The CHIEF JUSTICE, Mr. Justice McREYNOLDS, Mr. Justice STONE and Mr. Justice ROBERTS are of opinion that the judgment should be affirmed on the views expressed by the Court of Claims.
Act March 28, 1934, c. 102, 48 Stat. 509, 523; Act May 14, 1935, c. 110, 49 Stat. 218, 226, 227; Act June 23, 1936, c. 725, 49 Stat. 1827, 1837.
Mr. Scott, one of the chief speakers against the amendment, stated (81 Cong.Rec. 5089):
'In 1933 an amendment went into the Treasury-Post Office appropriation bill taking away or suspending this reenlistment bonus. * * * The provision was continued by inserting it in the Treasury-Post Office appropriation bill each year from 1933 until this year. It was in the Treasury-Post Office appropriation bill that was brought into the House for consideration this year. I raised a point of order against the provision on the ground it was legislation on an appropriation bill, and that it did not come under the Holman rule. The Chairman of the Committee sustained the point of order.
'The bill went to the Senate and the suspension was not placed in the bill. The second deficiency appropriation bill passed the House and went over to the Senate. This amendment was placed in there. It was clearly subject to a point of order in the Senate, but the point was not made against it.
'It now comes back to the House for a separate vote as an amendment. If we vote for this amendment it means the further suspension of the reenlistment bonus to the enlisted personnel of the Army, Navy, Marine Corps, Coast and Geodetic Survey, and Coast Guard.'
Mr. Woodrum, who took charge of explaining the Conference Report to the House, stated (81 Cong.Rec. 5090):
'In the first place, I wish to emphasize the fact that the language in the amendment only asks to continue this legislation for the fiscal year 1938. * * * We ask in this amendment that during the next fiscal year this reenlistment bonus be not allowed; and I may say, Mr. Speaker, this is not taking one solitary thing away from any enlisted man in the Army, Navy, or Marine Corps. He is getting exactly the pay that was promised him, and every member of the Army, Navy, and Marine Corps who enlisted during the last 3 years enlisted with the knowledge there was no reenlistment bonus going to be paid to him if he did reenlist.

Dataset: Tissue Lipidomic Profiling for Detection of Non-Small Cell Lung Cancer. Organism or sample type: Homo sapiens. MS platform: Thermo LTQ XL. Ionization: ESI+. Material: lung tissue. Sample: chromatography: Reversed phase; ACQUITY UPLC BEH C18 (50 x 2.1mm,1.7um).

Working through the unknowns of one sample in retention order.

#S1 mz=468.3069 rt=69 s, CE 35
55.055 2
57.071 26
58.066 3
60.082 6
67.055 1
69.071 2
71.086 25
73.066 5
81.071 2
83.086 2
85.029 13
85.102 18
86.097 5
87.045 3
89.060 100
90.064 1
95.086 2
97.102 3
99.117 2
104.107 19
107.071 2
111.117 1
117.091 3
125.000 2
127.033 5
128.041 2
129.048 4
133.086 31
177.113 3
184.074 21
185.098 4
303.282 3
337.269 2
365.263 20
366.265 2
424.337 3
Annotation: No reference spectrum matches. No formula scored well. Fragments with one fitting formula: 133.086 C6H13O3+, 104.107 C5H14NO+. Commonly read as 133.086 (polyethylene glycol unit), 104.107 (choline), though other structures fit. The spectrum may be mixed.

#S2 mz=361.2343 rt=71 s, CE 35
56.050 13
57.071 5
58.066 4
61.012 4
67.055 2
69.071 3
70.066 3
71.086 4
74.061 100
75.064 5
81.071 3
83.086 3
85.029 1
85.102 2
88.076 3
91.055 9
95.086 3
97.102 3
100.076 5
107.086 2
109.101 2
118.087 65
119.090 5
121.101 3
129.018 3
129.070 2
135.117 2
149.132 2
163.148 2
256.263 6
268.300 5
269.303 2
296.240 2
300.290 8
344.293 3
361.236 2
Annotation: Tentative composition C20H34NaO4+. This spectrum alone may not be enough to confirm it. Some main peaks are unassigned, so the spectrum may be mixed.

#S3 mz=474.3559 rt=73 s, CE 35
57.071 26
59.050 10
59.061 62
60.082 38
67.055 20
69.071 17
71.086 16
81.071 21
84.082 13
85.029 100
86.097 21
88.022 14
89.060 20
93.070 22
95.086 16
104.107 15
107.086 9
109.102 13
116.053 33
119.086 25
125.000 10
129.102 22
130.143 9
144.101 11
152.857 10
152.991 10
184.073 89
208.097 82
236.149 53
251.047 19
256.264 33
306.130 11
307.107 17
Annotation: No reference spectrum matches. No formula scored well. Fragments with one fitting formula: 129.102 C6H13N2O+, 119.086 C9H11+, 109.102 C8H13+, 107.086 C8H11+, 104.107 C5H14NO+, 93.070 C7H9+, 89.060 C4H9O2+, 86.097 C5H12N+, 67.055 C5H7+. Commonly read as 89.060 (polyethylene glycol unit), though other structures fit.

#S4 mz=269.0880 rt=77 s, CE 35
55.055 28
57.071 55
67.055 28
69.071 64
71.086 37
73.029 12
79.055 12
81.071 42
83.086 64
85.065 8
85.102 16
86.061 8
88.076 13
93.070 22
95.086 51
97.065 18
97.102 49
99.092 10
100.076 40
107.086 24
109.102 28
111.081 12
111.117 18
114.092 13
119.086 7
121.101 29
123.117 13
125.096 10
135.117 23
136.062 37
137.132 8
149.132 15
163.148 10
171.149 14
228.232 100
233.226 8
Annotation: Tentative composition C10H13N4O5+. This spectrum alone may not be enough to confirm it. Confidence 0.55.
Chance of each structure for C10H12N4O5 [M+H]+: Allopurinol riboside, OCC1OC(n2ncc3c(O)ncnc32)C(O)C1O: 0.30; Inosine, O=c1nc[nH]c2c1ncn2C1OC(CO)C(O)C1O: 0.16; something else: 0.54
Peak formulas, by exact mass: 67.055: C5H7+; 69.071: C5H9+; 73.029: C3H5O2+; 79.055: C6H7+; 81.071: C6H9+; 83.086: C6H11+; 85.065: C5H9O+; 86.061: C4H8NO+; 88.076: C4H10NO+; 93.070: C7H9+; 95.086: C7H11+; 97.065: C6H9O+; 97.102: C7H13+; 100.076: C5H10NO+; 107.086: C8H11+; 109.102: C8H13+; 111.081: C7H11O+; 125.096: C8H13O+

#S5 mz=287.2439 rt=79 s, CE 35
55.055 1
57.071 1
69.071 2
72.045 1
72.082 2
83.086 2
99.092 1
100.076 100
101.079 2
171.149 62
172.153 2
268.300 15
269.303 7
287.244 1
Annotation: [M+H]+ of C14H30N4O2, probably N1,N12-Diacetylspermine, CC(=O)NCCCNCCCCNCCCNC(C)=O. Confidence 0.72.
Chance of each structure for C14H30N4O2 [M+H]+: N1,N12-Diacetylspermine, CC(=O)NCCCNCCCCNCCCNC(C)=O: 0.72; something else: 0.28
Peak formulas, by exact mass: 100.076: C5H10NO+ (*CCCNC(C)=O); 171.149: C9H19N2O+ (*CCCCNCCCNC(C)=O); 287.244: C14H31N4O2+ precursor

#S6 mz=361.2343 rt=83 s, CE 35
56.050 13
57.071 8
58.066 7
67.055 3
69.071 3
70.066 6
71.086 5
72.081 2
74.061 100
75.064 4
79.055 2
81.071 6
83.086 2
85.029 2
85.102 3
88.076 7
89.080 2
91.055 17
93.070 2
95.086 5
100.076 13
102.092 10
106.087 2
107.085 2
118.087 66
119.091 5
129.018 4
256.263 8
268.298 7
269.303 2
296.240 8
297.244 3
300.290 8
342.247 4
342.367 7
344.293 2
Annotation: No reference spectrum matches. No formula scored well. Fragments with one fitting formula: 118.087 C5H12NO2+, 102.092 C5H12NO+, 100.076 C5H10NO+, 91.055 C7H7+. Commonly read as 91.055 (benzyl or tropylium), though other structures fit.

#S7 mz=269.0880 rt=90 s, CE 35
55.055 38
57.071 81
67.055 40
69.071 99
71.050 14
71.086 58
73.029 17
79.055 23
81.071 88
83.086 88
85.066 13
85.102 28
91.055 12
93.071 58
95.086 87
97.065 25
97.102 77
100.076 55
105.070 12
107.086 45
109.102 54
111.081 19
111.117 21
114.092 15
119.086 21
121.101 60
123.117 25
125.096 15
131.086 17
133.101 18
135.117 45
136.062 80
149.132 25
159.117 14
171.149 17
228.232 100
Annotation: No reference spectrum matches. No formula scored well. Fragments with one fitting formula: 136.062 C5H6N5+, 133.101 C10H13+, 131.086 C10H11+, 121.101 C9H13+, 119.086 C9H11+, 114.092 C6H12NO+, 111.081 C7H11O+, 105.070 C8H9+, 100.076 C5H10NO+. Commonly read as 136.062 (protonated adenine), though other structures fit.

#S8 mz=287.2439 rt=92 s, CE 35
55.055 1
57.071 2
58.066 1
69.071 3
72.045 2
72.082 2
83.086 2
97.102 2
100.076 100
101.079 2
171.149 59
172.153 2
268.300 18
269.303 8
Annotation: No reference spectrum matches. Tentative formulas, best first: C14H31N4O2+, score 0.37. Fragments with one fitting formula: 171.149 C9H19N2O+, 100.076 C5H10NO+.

'* * * they know now what they knew when they reenlisted, that the time has not yet come when the Congress can offer a bonus to people working for the Government.'
Senator Byrnes, who had offered the amendment on behalf of the Appropriations Committee, then engaged in the following colloquy with Senator Walsh (83 Cong.Rec. 9189, 9190):
'Mr. Byrnes. * * * I will say to the Senator from Massachusetts, in the light of the ruling of the Chair, that before the Congress adjourns I shall certainly make an effort to do something to bring about a change, so that there will not be dissatisfaction among the various services. If the bounties were all restored, millions of dollars would be involved.
'Mr. Walsh. Is not the situation that under existing law there is now an authorization of funds to be paid to those who reenlist in the Army, Navy, Marine Corps, and Public Health Service? Is not that the situation?
'Mr. Byrnes. There is authority to pay the bounty. It has not been paid for 6 years.
'Mr. Walsh. No funds are available.
'Mr. Byrnes. No funds are available.
'Mr. Walsh. The House Bill did seek to provide funds for reenlistment bounties in the Army. Of course, it would be highly discriminatory to have reenlistment bounties paid to those who reenlist in the Army, and none paid to those who reenlist in the other branches of the military service.
'Mr. Byrnes. It would certainly be discriminatory, and cause great dissatisfaction among the services.
'Mr. Walsh. Is the bill now in such shape that no funds are provided for reenlistment bounties for any branch of the military service?
'Mr. Byrnes. That is correct.
'Mr. Walsh. What the Senator sought to do was to have Congress declare as its policy that it did not intend in the future to pay such reenlistment bounties, so as to prevent possible claims; is not that true?
'Mr. Byrnes. Mr. President, the sole position of the Committee is that no funds being provided, we should not leave open the opportunity for numbers of persons to file claims in the Court of Claims in behalf of men who reenlist, with the result that a year from now, or 2 years from now, some men would receive the reenlistment bounty or some part of it, after the attorneys received their fees.
'Mr. Walsh. I think I understand.'
The debate in the Senate was as follows (83 Cong.Rec. 9512):
'Mr. Walsh. Mr. President, I understand that the bill as it passed the House contained a provision for the use of funds from this appropriation for reenlistments in the Army, and no provisions were made for the use of any of the appropriation for the payment of reenlistments in the Navy, the Marine Corps, or the Coast Guard.
'Mr. Adams. That is correct.
'Mr. Walsh. The purpose of the amendment is to eliminate the provision for payment in case of reenlistments in the Army because it is discriminatory against the other services and civil forces, which formerly received reenlistment pay and allowances.
'Mr. Adams. That is correct, and it is to open the way for statutory clearing of the whole situation.
Compare Luce, Legislative Problems (1935), pp. 421 et seq., 432.
'Where the mind labours to discover the design of the legislature, it seizes every thing from which aid can be derived * * *.' United States v. Fisher, 2 Cranch 358, 386, 2 L.Ed. 304.